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  • Writer's pictureThe San Juan Daily Star

‘Screams without words’: How Hamas weaponized sexual violence on Oct. 7



A camp area on Oct. 11 at the rave site in southern Israel. (Sergey Ponomarev/The New York Times)

By Jeffrey Gettleman, Anat Schwartz and Adam Sella


At first, she was known simply as “the woman in the black dress.”


In a grainy video, you can see her, lying on her back, dress torn, legs spread, vagina exposed. Her face is burned beyond recognition, and her right hand covers her eyes.


The video was shot in the early hours of Oct. 8 by a woman searching for a missing friend at the site of the rave in southern Israel where, the day before, Hamas terrorists massacred hundreds of young Israelis.


The video went viral, with thousands of people responding, desperate to know if the woman in the black dress was their missing friend, sister or daughter.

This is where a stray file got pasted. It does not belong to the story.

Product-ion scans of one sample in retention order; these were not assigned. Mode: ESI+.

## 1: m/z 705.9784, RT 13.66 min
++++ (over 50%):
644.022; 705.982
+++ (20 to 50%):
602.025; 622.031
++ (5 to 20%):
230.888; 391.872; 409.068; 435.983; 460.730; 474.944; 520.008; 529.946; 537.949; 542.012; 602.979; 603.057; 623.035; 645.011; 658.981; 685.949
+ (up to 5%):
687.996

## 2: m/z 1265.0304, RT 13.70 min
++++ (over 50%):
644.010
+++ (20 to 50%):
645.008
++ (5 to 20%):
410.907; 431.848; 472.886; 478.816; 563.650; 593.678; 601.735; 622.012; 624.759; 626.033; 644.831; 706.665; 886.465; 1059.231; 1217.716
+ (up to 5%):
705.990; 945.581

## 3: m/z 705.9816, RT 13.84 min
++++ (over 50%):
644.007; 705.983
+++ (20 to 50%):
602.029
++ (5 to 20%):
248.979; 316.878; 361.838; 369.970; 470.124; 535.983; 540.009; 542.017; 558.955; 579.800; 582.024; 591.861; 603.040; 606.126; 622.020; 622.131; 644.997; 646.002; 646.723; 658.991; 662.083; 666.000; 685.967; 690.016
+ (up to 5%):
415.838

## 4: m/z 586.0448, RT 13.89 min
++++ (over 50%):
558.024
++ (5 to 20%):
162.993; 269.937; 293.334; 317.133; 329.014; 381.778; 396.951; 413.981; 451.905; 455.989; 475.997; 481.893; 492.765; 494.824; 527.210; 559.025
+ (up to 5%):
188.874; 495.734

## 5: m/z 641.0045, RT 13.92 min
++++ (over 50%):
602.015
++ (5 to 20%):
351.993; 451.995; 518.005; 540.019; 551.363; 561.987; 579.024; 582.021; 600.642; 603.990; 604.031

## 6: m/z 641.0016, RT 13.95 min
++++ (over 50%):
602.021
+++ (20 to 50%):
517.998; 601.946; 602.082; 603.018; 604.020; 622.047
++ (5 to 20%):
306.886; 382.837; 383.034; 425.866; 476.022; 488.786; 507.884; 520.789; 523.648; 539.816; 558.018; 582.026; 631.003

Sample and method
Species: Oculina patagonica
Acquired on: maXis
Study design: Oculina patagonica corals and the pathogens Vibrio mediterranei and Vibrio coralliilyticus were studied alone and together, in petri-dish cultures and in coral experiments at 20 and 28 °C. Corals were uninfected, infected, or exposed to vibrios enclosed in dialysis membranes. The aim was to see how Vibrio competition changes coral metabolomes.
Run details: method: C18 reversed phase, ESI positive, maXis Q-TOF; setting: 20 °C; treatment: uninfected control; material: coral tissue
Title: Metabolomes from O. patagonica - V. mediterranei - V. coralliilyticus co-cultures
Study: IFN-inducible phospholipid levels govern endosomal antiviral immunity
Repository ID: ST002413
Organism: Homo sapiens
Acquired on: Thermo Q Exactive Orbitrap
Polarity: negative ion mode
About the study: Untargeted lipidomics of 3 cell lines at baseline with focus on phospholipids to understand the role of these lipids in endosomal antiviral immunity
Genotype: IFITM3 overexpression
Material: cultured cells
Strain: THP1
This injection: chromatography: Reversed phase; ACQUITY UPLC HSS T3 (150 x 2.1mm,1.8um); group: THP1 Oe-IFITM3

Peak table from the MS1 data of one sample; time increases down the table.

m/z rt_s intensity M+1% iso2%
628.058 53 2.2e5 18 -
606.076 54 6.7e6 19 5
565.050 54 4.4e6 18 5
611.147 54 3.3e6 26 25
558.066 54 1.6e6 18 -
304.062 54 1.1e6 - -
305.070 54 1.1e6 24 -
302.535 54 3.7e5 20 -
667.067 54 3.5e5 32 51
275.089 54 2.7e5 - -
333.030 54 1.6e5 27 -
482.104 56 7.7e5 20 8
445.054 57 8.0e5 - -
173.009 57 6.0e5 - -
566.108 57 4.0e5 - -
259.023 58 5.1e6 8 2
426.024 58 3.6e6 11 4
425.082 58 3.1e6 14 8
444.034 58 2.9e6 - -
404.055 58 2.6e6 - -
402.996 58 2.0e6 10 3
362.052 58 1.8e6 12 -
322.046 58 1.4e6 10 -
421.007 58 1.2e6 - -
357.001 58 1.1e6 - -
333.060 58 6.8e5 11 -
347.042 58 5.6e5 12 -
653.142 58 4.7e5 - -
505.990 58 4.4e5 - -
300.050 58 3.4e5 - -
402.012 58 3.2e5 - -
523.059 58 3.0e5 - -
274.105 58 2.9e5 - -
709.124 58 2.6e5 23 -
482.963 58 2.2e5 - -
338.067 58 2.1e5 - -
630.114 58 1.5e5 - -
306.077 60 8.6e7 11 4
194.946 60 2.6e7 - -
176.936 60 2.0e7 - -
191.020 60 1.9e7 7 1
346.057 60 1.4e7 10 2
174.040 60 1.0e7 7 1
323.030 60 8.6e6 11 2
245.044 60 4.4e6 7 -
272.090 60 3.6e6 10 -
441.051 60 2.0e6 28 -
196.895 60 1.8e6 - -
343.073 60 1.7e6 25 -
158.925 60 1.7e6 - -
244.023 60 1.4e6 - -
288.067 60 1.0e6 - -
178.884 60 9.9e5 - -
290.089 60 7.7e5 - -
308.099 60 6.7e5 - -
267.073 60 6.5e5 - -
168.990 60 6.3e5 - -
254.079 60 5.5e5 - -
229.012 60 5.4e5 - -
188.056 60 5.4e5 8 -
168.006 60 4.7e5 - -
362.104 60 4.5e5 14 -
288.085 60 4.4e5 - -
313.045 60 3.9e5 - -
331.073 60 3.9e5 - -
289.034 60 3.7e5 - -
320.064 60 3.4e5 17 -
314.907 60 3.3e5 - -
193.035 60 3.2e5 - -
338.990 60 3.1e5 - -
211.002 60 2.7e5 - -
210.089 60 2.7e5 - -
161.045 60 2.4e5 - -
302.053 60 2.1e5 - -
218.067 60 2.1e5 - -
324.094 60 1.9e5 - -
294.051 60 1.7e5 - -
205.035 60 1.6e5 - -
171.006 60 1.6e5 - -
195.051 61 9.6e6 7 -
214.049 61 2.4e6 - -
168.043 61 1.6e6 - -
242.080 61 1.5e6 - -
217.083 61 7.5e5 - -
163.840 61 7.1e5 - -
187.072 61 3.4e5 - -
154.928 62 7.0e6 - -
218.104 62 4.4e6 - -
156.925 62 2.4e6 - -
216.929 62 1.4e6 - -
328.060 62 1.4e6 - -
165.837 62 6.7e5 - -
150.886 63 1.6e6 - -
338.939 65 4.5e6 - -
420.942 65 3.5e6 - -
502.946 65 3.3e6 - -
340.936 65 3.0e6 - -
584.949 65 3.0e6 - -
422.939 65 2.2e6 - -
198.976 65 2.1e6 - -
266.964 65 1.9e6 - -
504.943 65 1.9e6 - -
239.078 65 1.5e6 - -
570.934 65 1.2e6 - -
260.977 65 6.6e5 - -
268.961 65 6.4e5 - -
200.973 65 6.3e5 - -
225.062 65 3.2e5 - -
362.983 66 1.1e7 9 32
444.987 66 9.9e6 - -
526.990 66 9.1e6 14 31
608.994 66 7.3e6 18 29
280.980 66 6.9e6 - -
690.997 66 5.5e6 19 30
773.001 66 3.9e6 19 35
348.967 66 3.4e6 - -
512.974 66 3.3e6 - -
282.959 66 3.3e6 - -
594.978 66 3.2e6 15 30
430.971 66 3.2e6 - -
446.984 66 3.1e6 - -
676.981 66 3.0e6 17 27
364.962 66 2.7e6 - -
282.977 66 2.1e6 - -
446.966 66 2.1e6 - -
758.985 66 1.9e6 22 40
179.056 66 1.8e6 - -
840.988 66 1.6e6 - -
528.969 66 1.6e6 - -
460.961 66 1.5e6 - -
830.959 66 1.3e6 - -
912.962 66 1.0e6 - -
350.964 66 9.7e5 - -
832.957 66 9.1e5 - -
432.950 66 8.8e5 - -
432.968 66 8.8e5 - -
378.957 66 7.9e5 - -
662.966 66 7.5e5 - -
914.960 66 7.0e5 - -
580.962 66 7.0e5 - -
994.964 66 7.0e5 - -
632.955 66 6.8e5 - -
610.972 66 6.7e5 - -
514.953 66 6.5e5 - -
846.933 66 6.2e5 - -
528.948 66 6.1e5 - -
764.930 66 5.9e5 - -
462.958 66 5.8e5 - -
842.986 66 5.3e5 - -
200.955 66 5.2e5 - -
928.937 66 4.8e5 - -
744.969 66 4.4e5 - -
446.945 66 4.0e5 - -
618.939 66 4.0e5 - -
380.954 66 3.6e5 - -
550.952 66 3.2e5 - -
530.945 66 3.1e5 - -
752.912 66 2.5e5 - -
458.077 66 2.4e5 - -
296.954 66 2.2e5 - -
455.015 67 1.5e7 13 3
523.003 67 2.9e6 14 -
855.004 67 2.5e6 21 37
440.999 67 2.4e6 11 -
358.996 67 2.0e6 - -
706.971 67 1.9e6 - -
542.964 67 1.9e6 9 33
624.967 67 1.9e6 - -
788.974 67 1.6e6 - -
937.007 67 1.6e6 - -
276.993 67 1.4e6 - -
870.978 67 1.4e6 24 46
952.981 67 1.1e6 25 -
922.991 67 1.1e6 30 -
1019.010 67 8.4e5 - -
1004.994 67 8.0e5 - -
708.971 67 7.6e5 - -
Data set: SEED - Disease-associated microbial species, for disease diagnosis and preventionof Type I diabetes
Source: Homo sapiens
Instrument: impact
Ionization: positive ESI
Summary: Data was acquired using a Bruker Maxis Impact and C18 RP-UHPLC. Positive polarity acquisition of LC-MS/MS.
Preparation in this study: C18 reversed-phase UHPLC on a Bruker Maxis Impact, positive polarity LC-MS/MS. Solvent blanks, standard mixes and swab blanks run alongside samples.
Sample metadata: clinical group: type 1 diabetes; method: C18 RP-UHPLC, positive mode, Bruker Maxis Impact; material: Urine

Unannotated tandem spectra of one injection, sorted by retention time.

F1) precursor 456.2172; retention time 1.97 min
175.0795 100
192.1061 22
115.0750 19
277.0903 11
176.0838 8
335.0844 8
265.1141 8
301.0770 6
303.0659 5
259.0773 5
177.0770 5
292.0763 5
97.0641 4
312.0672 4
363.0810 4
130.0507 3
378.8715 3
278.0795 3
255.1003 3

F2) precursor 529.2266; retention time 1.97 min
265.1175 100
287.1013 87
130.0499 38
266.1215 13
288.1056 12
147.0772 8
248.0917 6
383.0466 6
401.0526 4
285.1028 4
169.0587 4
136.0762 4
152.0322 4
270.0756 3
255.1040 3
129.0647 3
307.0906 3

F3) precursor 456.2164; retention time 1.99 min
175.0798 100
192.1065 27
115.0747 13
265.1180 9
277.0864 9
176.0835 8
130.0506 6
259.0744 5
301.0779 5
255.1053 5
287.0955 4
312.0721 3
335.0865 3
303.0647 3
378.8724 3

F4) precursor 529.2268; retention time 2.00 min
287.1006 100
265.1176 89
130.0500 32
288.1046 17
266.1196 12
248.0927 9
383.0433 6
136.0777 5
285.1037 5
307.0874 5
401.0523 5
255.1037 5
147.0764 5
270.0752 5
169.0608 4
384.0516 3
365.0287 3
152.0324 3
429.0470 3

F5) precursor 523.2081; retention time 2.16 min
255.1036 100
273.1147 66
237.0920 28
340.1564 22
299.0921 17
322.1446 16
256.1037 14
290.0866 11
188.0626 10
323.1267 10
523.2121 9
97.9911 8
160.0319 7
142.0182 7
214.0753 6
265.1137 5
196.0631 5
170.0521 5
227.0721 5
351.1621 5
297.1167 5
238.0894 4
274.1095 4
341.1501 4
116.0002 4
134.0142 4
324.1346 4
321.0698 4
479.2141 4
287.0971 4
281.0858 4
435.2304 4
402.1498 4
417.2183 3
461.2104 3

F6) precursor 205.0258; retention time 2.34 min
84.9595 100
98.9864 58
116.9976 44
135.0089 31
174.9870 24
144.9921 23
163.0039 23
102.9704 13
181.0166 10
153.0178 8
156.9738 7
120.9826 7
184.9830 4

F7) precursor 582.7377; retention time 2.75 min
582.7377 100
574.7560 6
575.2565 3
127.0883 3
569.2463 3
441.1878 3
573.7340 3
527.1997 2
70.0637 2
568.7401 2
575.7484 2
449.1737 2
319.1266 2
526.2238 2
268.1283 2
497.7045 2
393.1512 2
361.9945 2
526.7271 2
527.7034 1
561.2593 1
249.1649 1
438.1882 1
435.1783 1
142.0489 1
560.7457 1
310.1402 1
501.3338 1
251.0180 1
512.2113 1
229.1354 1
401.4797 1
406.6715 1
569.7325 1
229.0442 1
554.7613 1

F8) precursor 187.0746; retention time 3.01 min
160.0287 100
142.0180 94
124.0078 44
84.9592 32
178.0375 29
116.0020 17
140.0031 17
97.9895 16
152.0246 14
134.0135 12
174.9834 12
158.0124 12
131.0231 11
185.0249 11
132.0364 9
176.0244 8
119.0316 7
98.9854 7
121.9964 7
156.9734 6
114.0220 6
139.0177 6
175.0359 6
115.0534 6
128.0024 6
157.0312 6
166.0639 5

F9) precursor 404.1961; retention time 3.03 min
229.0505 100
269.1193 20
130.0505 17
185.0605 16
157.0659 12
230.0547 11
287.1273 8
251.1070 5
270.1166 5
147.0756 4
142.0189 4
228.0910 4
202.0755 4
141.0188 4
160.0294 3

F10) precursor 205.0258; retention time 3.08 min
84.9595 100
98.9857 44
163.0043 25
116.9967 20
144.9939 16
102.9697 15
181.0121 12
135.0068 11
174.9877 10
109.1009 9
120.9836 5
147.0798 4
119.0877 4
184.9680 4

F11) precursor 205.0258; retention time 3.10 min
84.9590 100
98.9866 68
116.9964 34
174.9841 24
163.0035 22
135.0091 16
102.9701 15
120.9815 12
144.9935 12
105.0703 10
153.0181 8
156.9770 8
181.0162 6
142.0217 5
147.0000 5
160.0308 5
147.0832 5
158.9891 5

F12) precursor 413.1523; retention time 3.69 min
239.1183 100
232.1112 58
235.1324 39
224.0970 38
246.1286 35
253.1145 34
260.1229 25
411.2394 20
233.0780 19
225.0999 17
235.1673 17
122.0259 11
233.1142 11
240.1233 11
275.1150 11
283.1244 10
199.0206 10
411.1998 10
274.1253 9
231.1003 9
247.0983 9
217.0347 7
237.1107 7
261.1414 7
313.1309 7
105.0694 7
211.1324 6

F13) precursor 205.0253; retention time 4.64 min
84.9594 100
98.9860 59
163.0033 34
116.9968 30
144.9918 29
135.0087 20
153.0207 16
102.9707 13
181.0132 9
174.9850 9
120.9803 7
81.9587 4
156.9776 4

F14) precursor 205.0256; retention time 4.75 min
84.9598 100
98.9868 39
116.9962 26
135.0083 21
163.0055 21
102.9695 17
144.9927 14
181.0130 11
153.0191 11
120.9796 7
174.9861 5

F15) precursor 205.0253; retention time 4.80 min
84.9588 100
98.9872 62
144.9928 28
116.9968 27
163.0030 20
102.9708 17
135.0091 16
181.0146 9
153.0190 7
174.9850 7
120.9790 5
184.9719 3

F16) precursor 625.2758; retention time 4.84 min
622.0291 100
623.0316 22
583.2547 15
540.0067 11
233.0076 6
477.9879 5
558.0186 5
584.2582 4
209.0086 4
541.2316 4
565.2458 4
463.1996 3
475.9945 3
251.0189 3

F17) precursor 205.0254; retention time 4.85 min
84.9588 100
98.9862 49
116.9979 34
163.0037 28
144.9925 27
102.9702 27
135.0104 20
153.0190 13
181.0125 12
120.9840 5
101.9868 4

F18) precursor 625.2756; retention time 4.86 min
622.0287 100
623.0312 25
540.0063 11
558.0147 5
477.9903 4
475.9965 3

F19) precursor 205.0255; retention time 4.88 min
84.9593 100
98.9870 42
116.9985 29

One family knew exactly who she was: Gal Abdush, mother of two from a working-class town in central Israel, who disappeared from the rave that night with her husband.


As the terrorists closed in on her, trapped on a highway in a line of cars of people trying to flee the party, she sent one final WhatsApp message to her family: “You don’t understand.”


Based largely on the video evidence — which was verified by The New York Times — Israeli police officials said they believed that Abdush was raped, and she has become a symbol of the horrors visited upon Israeli women and girls during the Oct. 7 attacks.


Israeli officials say that everywhere Hamas terrorists struck — the rave, the military bases along the Gaza Strip border and the kibbutzim — they brutalized women.


A two-month investigation by the Times uncovered painful new details, establishing that the attacks against women were not isolated events but part of a broader pattern of gender-based violence on Oct. 7.


Relying on video footage, photographs, GPS data from mobile phones and interviews with more than 150 people, including witnesses, medical personnel, soldiers and rape counselors, the Times identified at least seven locations where Israeli women and girls appear to have been sexually assaulted or mutilated.


Four witnesses described in graphic detail seeing women raped and killed at two different places along Route 232, the same highway where Abdush’s half-naked body was found sprawled on the road at a third location.